In the last part of Book Two, Socrates touched on the subject of elementary education, and in Book Three, he talks about how these moral stories he previously discussed should be presented to the children. Socrates says “This concludes our discussion of the content of stories. We should now, I think, investigate their style, for we’ll then have fully investigated both what should be said and how it should be said”. Socrates talks about two different styles in which these stories can be told to the children they are narrative and representational form. I think what he means by representational form is something like a play where actors are acting out these stories. Also in Book Three, Plato describes the kinds of music these children or future generations should hear. He feels they should hear songs that are good for the soul, emotional, uplifting songs. I think an example of what he is talking about could be applied in today’s terms as a song like R Kelly’s “I Believe I Can Fly”. In the end of Book Three, Socrates is talking about how to divide the children or future guardians into classes. He says the very best guardians should become the rulers, whose functions is to lead the community with the community best interests in mind. He also talks about the auxiliaries, whose duty is to execute the rulers decisions, in our society today they would probably be the policeman, soldiers, judges, and so on. Lastly, he describes the craftsmen, whose duty is to do the skilled work a society needs to function, they would be the doctors, farmers, plumbers, and so on.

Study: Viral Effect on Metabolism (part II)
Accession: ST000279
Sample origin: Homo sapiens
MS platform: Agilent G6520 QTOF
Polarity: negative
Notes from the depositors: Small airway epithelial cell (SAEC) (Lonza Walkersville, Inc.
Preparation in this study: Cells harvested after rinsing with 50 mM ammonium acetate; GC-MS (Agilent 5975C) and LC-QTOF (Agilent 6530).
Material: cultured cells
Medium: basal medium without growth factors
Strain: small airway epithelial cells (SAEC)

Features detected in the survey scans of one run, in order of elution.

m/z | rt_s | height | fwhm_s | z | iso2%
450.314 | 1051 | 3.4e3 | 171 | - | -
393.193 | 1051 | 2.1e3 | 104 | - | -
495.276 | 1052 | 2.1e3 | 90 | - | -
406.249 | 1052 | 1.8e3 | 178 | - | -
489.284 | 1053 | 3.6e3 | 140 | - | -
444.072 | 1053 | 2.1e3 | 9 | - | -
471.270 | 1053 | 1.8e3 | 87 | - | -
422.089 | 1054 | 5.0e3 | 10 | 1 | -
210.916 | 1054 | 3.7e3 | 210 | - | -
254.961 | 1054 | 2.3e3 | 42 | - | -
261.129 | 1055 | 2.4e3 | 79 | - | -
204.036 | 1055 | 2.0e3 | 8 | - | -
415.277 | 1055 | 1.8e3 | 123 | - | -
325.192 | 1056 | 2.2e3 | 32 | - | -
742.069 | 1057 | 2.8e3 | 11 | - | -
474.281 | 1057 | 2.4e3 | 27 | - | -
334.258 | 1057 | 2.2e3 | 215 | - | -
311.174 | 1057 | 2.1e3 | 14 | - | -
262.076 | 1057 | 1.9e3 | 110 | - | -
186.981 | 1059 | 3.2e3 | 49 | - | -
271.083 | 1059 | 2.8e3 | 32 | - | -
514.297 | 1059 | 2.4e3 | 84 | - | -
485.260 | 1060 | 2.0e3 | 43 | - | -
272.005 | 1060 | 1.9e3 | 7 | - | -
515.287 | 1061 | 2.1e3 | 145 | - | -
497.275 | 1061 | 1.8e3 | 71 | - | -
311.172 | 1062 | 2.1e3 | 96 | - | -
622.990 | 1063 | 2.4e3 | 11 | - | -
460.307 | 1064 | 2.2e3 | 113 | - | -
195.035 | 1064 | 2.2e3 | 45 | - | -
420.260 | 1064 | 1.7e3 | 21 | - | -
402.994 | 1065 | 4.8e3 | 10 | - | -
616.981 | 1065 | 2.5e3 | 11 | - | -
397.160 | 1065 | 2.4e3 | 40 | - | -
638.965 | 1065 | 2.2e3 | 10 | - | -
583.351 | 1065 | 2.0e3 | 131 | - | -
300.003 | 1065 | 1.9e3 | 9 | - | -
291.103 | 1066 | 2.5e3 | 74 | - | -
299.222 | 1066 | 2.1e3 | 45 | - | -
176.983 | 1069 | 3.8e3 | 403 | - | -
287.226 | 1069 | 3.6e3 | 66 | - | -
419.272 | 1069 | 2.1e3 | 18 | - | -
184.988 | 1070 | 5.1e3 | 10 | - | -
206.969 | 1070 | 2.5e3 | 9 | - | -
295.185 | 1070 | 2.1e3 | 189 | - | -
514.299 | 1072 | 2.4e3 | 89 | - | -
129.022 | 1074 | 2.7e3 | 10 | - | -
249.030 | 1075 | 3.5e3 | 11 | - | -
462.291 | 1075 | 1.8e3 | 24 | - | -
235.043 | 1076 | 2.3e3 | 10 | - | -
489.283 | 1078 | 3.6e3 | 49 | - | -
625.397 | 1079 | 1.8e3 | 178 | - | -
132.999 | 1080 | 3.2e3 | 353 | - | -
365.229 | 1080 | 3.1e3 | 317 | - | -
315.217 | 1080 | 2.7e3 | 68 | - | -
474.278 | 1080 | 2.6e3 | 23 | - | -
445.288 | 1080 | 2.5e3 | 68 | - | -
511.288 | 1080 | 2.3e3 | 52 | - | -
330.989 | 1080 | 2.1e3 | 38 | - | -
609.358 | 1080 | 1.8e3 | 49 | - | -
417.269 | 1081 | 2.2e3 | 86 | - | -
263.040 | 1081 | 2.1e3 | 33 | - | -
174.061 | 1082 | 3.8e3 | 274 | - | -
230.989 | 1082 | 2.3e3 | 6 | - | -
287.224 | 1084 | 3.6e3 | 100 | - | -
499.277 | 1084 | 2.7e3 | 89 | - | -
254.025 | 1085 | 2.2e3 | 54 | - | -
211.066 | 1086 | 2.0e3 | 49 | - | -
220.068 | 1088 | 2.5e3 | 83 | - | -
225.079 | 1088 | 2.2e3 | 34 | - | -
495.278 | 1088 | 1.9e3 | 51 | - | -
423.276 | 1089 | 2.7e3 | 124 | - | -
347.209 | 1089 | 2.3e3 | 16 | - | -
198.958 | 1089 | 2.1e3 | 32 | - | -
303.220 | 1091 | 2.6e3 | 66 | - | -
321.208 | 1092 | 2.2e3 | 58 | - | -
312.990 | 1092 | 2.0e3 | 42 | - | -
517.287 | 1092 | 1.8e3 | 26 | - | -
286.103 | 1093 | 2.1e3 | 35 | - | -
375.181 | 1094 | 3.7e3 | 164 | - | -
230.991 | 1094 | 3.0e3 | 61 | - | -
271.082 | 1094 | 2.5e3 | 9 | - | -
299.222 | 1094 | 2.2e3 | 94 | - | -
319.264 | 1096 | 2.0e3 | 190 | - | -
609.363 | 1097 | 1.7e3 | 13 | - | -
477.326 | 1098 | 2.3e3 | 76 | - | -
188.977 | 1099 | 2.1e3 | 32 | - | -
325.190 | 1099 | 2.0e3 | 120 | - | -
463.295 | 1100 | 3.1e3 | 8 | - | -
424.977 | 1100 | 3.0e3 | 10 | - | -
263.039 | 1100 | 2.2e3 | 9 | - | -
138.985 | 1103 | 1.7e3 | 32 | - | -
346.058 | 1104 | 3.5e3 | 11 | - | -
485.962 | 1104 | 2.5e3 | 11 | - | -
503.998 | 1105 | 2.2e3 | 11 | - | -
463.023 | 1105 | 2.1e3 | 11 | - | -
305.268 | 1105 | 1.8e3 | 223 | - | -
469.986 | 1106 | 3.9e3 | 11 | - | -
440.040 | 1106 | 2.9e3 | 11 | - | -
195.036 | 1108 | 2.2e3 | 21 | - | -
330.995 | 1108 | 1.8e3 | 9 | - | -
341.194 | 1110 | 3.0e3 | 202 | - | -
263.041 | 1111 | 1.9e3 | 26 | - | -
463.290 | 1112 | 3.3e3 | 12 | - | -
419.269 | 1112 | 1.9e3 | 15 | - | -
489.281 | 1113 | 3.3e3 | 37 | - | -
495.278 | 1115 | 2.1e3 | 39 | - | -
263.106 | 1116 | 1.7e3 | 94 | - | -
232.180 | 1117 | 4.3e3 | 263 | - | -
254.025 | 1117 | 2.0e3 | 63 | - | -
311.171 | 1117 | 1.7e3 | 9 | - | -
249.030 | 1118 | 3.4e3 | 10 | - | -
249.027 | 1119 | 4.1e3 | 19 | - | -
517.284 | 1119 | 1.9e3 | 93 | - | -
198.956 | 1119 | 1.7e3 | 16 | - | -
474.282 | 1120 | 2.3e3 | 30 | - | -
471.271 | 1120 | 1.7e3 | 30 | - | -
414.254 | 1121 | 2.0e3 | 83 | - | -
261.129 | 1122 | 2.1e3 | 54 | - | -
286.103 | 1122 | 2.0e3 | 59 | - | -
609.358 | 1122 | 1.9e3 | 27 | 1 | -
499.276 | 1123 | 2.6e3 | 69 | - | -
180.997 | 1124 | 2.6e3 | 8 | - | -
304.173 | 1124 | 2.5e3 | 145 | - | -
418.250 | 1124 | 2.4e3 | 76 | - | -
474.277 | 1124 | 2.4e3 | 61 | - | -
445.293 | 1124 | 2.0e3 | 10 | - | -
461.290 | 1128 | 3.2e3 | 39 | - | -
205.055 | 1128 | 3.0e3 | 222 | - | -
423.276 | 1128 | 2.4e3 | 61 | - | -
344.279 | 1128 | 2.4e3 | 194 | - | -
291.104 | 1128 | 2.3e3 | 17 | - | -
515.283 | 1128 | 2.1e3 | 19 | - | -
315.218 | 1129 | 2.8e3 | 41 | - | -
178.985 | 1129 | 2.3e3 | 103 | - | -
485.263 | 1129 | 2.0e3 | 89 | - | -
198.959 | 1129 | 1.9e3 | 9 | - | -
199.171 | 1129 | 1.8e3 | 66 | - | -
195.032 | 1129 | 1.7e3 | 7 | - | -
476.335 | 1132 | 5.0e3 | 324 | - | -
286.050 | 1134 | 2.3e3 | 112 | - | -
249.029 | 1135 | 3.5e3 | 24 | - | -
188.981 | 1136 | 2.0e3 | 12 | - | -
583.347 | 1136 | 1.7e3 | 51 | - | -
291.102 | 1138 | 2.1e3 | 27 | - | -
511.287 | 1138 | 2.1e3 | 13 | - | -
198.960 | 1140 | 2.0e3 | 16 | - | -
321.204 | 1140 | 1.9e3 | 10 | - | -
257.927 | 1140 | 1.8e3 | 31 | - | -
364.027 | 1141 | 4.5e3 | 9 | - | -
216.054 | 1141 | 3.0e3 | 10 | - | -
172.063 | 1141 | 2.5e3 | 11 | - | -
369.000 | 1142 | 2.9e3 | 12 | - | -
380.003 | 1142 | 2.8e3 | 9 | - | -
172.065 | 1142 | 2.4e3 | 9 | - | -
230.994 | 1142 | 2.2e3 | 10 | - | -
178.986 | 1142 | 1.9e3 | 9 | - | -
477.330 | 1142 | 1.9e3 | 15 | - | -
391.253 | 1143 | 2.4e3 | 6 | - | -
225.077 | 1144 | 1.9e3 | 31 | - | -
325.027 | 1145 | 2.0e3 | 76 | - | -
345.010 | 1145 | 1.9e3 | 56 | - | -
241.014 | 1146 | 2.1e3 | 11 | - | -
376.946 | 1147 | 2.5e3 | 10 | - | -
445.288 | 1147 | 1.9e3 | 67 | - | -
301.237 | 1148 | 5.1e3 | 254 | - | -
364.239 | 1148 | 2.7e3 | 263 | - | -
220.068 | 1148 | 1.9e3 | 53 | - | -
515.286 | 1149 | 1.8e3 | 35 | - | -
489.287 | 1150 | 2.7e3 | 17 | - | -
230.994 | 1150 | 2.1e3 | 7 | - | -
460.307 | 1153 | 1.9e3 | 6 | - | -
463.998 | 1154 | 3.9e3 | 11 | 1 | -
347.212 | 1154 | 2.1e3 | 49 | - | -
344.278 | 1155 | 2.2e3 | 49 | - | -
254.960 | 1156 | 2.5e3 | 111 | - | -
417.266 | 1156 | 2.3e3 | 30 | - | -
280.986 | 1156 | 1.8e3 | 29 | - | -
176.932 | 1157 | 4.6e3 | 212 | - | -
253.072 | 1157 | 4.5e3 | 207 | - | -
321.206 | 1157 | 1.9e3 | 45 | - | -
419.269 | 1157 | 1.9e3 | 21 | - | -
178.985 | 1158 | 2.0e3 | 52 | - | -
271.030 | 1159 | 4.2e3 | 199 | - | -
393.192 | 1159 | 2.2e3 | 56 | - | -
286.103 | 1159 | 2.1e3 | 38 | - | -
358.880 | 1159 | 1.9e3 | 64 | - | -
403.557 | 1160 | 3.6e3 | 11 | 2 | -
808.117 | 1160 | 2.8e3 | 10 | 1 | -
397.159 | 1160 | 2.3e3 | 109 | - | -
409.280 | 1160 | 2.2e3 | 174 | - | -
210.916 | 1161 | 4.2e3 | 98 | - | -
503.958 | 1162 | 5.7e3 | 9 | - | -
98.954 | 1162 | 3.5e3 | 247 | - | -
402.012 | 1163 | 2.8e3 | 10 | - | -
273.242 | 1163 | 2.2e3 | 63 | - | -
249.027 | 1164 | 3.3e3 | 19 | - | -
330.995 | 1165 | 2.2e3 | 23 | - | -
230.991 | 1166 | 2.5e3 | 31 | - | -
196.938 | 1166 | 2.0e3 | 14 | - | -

Finally we have arrived at Book Four in which Socrates talks about the purpose of finding the state was not to make the rulers happy but to make the community as an entirety happy. He also says we can’t possibly find justice in a society where one class dominates and has all the advantages over another class. But he also states that we need to avoid two extremes: extreme wealth and extreme poverty,like if a craftsmen becomes extremely wealthy and doesn’t want to practice his trade anymore. For example say a plumber wins the lottery and he wants to give up plumbing and this contagiously occurs our state will suffer. Socrates then goes on and feels he has found this ideal state he has been pursuing. He says since it’s a perfect society we should have four great virtues of wisdom, courage, discipline, and justice. The last point in Book Four I want to touch on is the “Physical States of the Soul”, Socrates discusseswhich are the Body and the Soul. The soul is composed of three parts, the Rational (Wisdom), the Spiritual (Courage), and the Appetitive (Biological Needs). Socrates says the Soul is the leader among the two, and a state of disease occurs when the soul is diseased, and a state of Justice is achieved when the soul is healthy.